Photo By Sgt. J. R. Heins | Members of Marine Heavy Helicopter Squadron 366 conduct a hot refuel of a CH-53E Super Stallion on the Cherry Point flight line Dec. 3. The Marines conducted tactical aerial insertion drills for emergency scenarios.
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MARINE CORPS AIR STATION CHERRY POINT, NC, UNITED STATES
CHERRY POINT, N.C. - Pilots and crewmembers from Marine Heavy Helicopter Squadron 366 conducted tactical aerial insertion drills for emergency scenarios northwest of Marine Corps Outlying Field Atlantic Dec. 3.
Marine Light Attack Helicopter Squadron 467 provided close-air support with an AH-1W Super Cobra helicopter during the simulated mission.
“The overall purpose of training was providing the aircrew training with inserting troops in a hot [landing zone] as well as the escort’s ability to provide their role as close air support,” said Capt. Chris Ludlum, a pilot with HMH-366.
The Marines conducted the training by landing their Super Stallions along a road as the Super Cobras flew overhead.
“Everything went very smooth with the training today,” said Ludlum. “We can have the guys out of the aircraft in less than a minute.”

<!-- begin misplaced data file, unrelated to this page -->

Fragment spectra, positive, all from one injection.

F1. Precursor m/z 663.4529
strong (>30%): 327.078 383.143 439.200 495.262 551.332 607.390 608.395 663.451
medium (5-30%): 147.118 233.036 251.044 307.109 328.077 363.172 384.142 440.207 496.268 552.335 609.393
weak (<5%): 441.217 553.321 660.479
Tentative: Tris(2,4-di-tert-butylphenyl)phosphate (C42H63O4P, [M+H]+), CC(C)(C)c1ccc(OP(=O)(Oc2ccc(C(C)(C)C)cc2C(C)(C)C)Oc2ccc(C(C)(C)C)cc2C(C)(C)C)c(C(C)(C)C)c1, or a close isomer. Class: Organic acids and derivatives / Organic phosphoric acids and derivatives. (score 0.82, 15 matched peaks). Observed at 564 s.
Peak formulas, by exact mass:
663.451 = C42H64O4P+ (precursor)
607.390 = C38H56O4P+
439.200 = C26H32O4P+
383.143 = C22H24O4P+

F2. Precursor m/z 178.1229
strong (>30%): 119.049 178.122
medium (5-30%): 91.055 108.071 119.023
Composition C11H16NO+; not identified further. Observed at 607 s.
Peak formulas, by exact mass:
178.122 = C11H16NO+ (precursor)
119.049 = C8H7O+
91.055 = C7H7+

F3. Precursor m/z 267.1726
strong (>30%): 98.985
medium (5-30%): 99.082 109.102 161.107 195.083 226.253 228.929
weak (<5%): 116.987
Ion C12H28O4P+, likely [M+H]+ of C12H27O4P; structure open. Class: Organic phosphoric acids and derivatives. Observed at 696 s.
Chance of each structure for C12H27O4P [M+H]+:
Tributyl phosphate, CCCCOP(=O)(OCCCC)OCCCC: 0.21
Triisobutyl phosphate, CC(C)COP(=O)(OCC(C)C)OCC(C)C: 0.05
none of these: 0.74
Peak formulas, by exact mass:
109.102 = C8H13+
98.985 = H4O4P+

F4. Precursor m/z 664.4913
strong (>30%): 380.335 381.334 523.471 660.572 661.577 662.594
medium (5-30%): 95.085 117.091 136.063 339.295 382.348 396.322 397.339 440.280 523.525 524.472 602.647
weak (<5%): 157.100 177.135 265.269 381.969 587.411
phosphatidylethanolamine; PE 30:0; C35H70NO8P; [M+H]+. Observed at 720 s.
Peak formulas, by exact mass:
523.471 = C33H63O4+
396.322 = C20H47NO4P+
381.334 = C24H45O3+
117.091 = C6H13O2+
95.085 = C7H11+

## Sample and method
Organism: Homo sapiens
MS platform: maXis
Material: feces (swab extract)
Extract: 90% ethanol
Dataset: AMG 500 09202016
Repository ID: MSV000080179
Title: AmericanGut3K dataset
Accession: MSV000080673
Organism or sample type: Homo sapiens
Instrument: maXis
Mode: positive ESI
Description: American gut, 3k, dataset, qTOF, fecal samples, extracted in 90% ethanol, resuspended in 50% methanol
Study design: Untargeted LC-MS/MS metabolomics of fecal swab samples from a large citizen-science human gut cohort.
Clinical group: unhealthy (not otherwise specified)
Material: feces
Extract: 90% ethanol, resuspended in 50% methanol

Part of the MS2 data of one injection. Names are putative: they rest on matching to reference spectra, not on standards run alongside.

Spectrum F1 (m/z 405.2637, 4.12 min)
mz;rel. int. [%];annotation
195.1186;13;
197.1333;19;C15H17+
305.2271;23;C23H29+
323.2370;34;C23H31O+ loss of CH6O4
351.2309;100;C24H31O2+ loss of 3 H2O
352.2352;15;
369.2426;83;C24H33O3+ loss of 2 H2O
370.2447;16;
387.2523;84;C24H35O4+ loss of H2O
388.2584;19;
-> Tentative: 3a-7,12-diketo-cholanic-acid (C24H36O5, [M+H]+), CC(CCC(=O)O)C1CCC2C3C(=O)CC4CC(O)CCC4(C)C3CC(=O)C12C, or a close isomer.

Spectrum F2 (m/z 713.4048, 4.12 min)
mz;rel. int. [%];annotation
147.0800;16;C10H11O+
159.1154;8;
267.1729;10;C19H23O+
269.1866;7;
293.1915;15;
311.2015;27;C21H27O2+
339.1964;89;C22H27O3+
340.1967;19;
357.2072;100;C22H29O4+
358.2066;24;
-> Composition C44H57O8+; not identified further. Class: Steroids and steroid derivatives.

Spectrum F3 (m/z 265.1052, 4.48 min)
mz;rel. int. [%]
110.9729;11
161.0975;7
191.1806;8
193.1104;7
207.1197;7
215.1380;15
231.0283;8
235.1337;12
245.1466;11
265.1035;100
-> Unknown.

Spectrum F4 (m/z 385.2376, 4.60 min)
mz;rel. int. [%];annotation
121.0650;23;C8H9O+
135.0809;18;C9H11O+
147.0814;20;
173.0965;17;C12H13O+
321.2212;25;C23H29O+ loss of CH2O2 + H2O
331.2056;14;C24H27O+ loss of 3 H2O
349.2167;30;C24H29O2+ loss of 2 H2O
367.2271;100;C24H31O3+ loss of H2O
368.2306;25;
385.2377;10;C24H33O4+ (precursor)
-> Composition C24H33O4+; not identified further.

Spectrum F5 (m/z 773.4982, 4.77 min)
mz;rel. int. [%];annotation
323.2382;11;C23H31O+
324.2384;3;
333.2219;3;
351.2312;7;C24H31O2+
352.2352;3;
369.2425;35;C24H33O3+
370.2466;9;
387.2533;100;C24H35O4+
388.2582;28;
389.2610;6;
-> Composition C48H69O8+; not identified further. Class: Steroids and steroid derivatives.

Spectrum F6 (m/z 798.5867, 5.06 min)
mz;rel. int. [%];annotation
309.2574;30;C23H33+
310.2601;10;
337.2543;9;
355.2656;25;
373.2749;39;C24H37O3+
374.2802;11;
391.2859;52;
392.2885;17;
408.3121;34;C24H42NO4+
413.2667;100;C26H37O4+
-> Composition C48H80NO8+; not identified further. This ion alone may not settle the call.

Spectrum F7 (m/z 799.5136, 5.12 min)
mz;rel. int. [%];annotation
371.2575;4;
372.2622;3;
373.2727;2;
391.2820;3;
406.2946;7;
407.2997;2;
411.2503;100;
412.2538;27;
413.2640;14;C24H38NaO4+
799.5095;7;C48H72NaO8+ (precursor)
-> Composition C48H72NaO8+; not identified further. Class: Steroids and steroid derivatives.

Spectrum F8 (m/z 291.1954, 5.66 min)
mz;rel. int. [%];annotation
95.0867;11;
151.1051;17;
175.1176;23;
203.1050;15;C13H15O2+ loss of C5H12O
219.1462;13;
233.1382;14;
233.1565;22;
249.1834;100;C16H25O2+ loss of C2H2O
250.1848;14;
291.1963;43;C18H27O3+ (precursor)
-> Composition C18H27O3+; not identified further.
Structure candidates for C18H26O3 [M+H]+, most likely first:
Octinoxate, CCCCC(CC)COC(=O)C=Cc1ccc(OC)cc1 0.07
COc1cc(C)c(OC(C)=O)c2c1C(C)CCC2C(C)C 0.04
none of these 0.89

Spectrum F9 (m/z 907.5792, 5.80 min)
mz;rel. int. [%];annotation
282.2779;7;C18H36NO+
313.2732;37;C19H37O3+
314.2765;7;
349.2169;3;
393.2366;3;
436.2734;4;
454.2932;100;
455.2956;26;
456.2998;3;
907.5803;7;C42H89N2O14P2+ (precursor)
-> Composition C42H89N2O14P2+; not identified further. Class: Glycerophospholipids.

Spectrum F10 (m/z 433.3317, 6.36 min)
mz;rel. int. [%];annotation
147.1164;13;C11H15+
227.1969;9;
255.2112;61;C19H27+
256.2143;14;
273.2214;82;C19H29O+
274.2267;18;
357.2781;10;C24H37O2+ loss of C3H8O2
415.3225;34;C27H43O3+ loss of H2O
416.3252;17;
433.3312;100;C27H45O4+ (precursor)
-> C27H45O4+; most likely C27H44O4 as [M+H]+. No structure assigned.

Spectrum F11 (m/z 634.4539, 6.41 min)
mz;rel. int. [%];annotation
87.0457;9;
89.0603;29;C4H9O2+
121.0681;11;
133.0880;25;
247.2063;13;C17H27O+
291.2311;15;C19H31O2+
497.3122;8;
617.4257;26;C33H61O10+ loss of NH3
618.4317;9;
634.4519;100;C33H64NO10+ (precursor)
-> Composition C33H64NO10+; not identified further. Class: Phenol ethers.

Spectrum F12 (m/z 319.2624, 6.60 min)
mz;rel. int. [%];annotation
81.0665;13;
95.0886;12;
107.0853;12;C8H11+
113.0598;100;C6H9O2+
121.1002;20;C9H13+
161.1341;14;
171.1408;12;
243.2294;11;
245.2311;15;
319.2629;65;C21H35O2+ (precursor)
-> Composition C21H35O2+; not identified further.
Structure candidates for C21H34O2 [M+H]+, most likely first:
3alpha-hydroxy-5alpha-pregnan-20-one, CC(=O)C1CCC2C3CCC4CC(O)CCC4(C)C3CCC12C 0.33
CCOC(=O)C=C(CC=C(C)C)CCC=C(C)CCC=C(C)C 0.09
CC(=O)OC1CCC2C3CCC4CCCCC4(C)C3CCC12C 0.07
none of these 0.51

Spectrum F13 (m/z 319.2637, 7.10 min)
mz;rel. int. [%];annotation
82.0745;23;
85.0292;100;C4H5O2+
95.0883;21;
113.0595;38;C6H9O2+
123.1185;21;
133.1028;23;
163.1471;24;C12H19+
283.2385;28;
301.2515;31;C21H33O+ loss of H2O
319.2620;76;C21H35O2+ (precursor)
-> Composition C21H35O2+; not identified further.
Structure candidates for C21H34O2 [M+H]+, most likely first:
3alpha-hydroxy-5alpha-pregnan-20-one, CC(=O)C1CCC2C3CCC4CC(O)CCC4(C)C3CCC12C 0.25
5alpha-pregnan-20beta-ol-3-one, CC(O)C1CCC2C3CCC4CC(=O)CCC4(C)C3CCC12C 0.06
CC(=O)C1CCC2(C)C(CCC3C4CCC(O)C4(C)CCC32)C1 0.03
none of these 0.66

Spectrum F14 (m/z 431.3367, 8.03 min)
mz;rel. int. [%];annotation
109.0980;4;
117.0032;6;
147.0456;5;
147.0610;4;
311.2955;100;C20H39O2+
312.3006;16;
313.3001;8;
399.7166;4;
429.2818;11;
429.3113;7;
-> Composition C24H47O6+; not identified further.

Speed during an aerial insertion is imperative. Aerial insertion training helps pilots and aircrew prepare for possible combat and humanitarian assistance missions.
“It all depends on the experience level of the guys we’re hauling,” said Sgt. Cory Emily, a crew chief with HMH-366. “If the passengers are more senior Marines that have conducted this type of exercise before, they generally are in and out very quick.”
The training helped crewmembers refresh their abilities to assist pilots during takeoff and landing as well as communication between aircraft.
“This type of training gets us integrated with working with other air assets,” said Emily. “Today it was the [Super Cobras], coordinating efficiently with them to conduct the mission.”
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MARINE CORPS AIR STATION CHERRY POINT, NC, US
This work, HMH-366 conducts aerial insertion training, by Sgt J. R. Heins, identified by DVIDS, is free of known copyright restrictions under U.S. copyright law.